Physics 1: Forces & Motion
Physics Unit 1 overview
Physics is the study of energy. In this unit we will be examining forces by first understanding what velocity and acceleration is so that when we talk about forces and later energy  we'll have a better understanding of what energy is  which is the ability to move stuff.
Schedule OutlineUnit 1: Forces & Motion

When I am finished with Forces & Motion, I Can...

Physics 1 Forces & Motion Course Work
Day 1: Velocity
Objective
Assignment
Point of Lesson
Today, students got a new packet, and we briefly revisited the scientific method with the formation of a question, examined the variables of speed and made some observations as outlined on page 6. For the new packet  go to physics unit 1, forces & motion.
Students are brought to the understanding of how math and science go together and how x & y are substituted for actual variables such as distance and time.
Students also examine ways to set up and design their own labs based on their observations and series of questions and how to properly set up a line graph with time being on the bottom for this case (reasons are briefly explained below).
Today's lab is really an exploratory one based in math to get reacquainted with variables, rates of change & graphing basics.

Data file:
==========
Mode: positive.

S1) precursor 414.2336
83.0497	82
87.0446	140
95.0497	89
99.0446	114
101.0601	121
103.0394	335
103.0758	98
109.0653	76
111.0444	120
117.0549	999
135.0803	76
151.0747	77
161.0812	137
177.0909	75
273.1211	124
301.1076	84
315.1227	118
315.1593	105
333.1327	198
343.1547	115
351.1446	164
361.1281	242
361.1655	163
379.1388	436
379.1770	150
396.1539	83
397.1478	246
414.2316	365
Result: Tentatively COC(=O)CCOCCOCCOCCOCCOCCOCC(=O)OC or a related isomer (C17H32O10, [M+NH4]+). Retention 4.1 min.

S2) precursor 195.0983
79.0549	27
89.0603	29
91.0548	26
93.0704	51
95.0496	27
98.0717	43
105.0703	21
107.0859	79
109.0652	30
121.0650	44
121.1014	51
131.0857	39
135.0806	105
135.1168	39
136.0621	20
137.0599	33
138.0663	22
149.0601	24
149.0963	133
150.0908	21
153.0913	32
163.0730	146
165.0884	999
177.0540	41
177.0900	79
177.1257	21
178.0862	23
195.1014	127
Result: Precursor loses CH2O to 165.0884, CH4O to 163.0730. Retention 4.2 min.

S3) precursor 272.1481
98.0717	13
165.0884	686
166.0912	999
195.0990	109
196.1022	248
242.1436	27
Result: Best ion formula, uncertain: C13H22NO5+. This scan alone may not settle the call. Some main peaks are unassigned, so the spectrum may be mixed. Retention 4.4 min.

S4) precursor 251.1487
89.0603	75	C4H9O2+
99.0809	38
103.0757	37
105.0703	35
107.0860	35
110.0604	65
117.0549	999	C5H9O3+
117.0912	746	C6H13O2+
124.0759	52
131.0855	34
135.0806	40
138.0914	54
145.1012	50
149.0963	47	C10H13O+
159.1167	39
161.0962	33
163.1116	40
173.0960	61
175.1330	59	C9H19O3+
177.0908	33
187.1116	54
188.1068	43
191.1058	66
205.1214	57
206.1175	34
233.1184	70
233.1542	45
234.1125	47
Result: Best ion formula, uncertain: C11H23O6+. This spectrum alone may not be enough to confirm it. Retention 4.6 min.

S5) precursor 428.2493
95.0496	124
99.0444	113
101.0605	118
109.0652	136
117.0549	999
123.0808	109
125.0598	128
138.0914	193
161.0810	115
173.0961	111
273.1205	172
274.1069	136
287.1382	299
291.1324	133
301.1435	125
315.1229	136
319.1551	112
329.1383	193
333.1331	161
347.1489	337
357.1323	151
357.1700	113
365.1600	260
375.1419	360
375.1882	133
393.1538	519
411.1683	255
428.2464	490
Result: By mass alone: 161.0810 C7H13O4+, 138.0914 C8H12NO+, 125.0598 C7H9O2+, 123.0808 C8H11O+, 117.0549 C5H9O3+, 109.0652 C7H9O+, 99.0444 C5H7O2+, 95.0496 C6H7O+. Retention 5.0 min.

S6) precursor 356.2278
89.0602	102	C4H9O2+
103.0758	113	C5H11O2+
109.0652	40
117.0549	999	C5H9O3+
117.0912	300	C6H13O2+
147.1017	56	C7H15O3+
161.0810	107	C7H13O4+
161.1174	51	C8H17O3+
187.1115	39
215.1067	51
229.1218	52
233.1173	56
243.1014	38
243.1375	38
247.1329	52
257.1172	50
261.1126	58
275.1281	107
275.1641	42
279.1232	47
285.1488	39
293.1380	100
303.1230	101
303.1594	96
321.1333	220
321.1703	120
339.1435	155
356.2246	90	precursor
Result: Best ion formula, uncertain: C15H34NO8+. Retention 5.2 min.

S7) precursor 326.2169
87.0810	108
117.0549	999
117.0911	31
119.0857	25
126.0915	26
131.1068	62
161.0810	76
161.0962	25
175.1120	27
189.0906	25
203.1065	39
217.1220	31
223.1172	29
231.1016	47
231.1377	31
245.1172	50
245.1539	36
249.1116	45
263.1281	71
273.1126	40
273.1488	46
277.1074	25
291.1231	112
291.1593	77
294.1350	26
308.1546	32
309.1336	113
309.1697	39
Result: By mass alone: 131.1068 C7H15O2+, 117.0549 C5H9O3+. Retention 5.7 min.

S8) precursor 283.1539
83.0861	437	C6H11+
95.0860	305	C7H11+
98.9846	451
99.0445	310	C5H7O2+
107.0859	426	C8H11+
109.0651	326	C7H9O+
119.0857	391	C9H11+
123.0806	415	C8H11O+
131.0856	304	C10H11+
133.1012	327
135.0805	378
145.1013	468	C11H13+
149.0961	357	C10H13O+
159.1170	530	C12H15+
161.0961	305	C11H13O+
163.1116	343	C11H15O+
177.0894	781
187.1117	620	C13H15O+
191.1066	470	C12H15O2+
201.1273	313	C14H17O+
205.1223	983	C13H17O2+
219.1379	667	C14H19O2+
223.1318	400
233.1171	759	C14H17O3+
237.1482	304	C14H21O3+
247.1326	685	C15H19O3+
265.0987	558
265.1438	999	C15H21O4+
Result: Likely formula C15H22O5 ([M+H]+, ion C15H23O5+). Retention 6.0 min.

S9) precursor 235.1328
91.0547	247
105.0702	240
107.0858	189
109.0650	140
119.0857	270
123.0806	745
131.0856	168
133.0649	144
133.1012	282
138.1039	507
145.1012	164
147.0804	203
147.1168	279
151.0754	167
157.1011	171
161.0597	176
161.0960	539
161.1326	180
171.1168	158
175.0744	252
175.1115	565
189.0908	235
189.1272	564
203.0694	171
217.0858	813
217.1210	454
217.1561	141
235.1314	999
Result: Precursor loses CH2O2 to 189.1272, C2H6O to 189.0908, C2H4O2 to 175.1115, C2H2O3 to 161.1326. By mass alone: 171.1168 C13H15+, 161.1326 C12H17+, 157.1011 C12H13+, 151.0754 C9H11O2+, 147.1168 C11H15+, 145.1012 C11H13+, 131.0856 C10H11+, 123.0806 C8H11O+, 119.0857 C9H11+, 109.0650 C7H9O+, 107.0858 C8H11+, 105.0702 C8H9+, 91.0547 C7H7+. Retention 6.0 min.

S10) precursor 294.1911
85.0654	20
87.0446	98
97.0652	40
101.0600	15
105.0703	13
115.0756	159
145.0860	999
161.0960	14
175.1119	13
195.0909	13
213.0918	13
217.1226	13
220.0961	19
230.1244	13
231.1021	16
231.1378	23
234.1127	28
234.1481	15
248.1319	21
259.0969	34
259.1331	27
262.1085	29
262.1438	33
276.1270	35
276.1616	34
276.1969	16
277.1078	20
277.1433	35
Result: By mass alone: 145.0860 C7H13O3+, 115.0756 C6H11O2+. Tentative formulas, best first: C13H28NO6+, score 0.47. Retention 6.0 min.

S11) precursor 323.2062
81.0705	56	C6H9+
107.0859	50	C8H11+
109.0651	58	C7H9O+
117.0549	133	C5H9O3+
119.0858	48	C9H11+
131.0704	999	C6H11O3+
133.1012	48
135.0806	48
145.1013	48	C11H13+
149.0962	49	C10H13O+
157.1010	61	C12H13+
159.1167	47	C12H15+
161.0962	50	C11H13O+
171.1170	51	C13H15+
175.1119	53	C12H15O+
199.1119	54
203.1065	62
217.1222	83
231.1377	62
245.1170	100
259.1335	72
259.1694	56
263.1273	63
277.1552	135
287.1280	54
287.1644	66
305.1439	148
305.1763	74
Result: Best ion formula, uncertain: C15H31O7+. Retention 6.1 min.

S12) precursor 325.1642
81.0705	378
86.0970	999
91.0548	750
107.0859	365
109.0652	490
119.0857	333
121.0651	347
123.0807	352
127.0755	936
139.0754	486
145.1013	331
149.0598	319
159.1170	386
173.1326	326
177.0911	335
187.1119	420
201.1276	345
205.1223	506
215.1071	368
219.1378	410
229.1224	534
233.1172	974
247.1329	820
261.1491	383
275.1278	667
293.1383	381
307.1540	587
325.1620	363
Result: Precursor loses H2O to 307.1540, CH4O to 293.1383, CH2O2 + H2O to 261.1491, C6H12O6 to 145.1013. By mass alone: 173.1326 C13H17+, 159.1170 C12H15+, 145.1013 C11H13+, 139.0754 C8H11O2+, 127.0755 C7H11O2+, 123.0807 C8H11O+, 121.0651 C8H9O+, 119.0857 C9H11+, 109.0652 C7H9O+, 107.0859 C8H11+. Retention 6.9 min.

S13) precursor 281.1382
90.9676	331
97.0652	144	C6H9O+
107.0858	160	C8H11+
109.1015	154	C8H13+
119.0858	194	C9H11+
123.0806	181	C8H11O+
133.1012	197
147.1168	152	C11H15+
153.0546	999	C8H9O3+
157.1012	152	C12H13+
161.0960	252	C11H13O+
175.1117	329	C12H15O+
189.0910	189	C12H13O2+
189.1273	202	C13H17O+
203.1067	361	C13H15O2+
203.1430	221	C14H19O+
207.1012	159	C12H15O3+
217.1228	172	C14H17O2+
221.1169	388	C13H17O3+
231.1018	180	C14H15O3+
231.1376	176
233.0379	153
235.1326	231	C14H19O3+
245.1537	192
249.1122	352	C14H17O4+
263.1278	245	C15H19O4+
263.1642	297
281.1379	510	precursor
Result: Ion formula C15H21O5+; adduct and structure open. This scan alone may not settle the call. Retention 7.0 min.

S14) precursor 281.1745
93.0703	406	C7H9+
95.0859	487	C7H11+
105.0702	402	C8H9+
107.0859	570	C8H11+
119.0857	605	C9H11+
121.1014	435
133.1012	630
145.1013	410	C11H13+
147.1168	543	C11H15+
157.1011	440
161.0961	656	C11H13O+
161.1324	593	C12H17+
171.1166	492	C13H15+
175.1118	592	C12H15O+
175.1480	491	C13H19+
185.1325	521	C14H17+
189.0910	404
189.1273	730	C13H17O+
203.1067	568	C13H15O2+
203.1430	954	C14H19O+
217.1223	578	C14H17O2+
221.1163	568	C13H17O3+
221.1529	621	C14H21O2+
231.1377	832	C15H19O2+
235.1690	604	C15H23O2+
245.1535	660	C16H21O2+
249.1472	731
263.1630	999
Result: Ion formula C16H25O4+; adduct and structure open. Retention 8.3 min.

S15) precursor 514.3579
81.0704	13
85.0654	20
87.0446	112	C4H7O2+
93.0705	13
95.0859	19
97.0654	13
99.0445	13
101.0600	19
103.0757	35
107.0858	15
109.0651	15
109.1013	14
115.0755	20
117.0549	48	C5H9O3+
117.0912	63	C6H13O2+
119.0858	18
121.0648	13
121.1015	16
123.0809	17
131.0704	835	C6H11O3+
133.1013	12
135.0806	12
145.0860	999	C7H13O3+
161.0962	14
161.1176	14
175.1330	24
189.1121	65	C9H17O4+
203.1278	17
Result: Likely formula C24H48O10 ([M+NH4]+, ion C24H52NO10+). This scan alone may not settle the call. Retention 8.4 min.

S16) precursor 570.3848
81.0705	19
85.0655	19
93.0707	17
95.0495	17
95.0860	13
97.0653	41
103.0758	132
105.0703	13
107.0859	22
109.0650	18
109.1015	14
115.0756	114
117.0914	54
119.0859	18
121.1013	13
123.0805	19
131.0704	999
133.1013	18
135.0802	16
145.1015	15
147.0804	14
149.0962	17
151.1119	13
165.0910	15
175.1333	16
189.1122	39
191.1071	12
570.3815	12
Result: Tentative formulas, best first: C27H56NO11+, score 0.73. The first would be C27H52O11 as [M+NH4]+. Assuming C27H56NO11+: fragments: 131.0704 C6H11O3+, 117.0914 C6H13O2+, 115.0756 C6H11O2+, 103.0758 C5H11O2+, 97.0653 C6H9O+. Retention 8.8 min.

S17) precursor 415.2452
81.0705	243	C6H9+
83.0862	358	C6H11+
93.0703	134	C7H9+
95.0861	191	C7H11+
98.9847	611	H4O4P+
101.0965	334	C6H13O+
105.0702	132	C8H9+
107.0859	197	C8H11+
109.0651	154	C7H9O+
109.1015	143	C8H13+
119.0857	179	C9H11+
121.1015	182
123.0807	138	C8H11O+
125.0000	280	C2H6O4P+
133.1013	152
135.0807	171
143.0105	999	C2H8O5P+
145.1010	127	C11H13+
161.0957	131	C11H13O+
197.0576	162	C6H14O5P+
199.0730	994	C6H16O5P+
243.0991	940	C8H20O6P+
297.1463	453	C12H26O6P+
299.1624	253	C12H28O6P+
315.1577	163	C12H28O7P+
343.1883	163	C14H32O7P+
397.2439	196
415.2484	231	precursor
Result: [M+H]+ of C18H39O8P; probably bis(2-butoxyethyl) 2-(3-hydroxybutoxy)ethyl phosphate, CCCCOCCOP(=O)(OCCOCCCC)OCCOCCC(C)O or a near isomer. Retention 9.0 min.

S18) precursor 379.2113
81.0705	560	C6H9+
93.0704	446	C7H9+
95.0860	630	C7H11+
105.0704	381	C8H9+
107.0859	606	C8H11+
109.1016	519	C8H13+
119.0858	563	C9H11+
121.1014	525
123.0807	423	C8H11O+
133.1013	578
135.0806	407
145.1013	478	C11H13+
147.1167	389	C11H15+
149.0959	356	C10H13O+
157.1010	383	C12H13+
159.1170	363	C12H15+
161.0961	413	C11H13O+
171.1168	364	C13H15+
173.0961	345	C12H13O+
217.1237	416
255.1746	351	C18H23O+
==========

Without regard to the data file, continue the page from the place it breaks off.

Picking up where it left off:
Click on the button below to get the set of data for those who are not here.
 Students will investigate how speed affects the slope on a graph. This will build into forces & motion.
 Students will write step by step lab instructions, create their own lab, data table, graph and finally analyze data.
Assignment
 Velocity PPT, Vel & Motion Lab (p. 69)
Point of Lesson
Today, students got a new packet, and we briefly revisited the scientific method with the formation of a question, examined the variables of speed and made some observations as outlined on page 6. For the new packet  go to physics unit 1, forces & motion.
Students are brought to the understanding of how math and science go together and how x & y are substituted for actual variables such as distance and time.
Students also examine ways to set up and design their own labs based on their observations and series of questions and how to properly set up a line graph with time being on the bottom for this case (reasons are briefly explained below).
Today's lab is really an exploratory one based in math to get reacquainted with variables, rates of change & graphing basics.
Click on the button below to get the set of data for those who are not here.
What students should have got out of the lab is:
See the graphs below.
 The variables for speed or velocity is Distance & Time.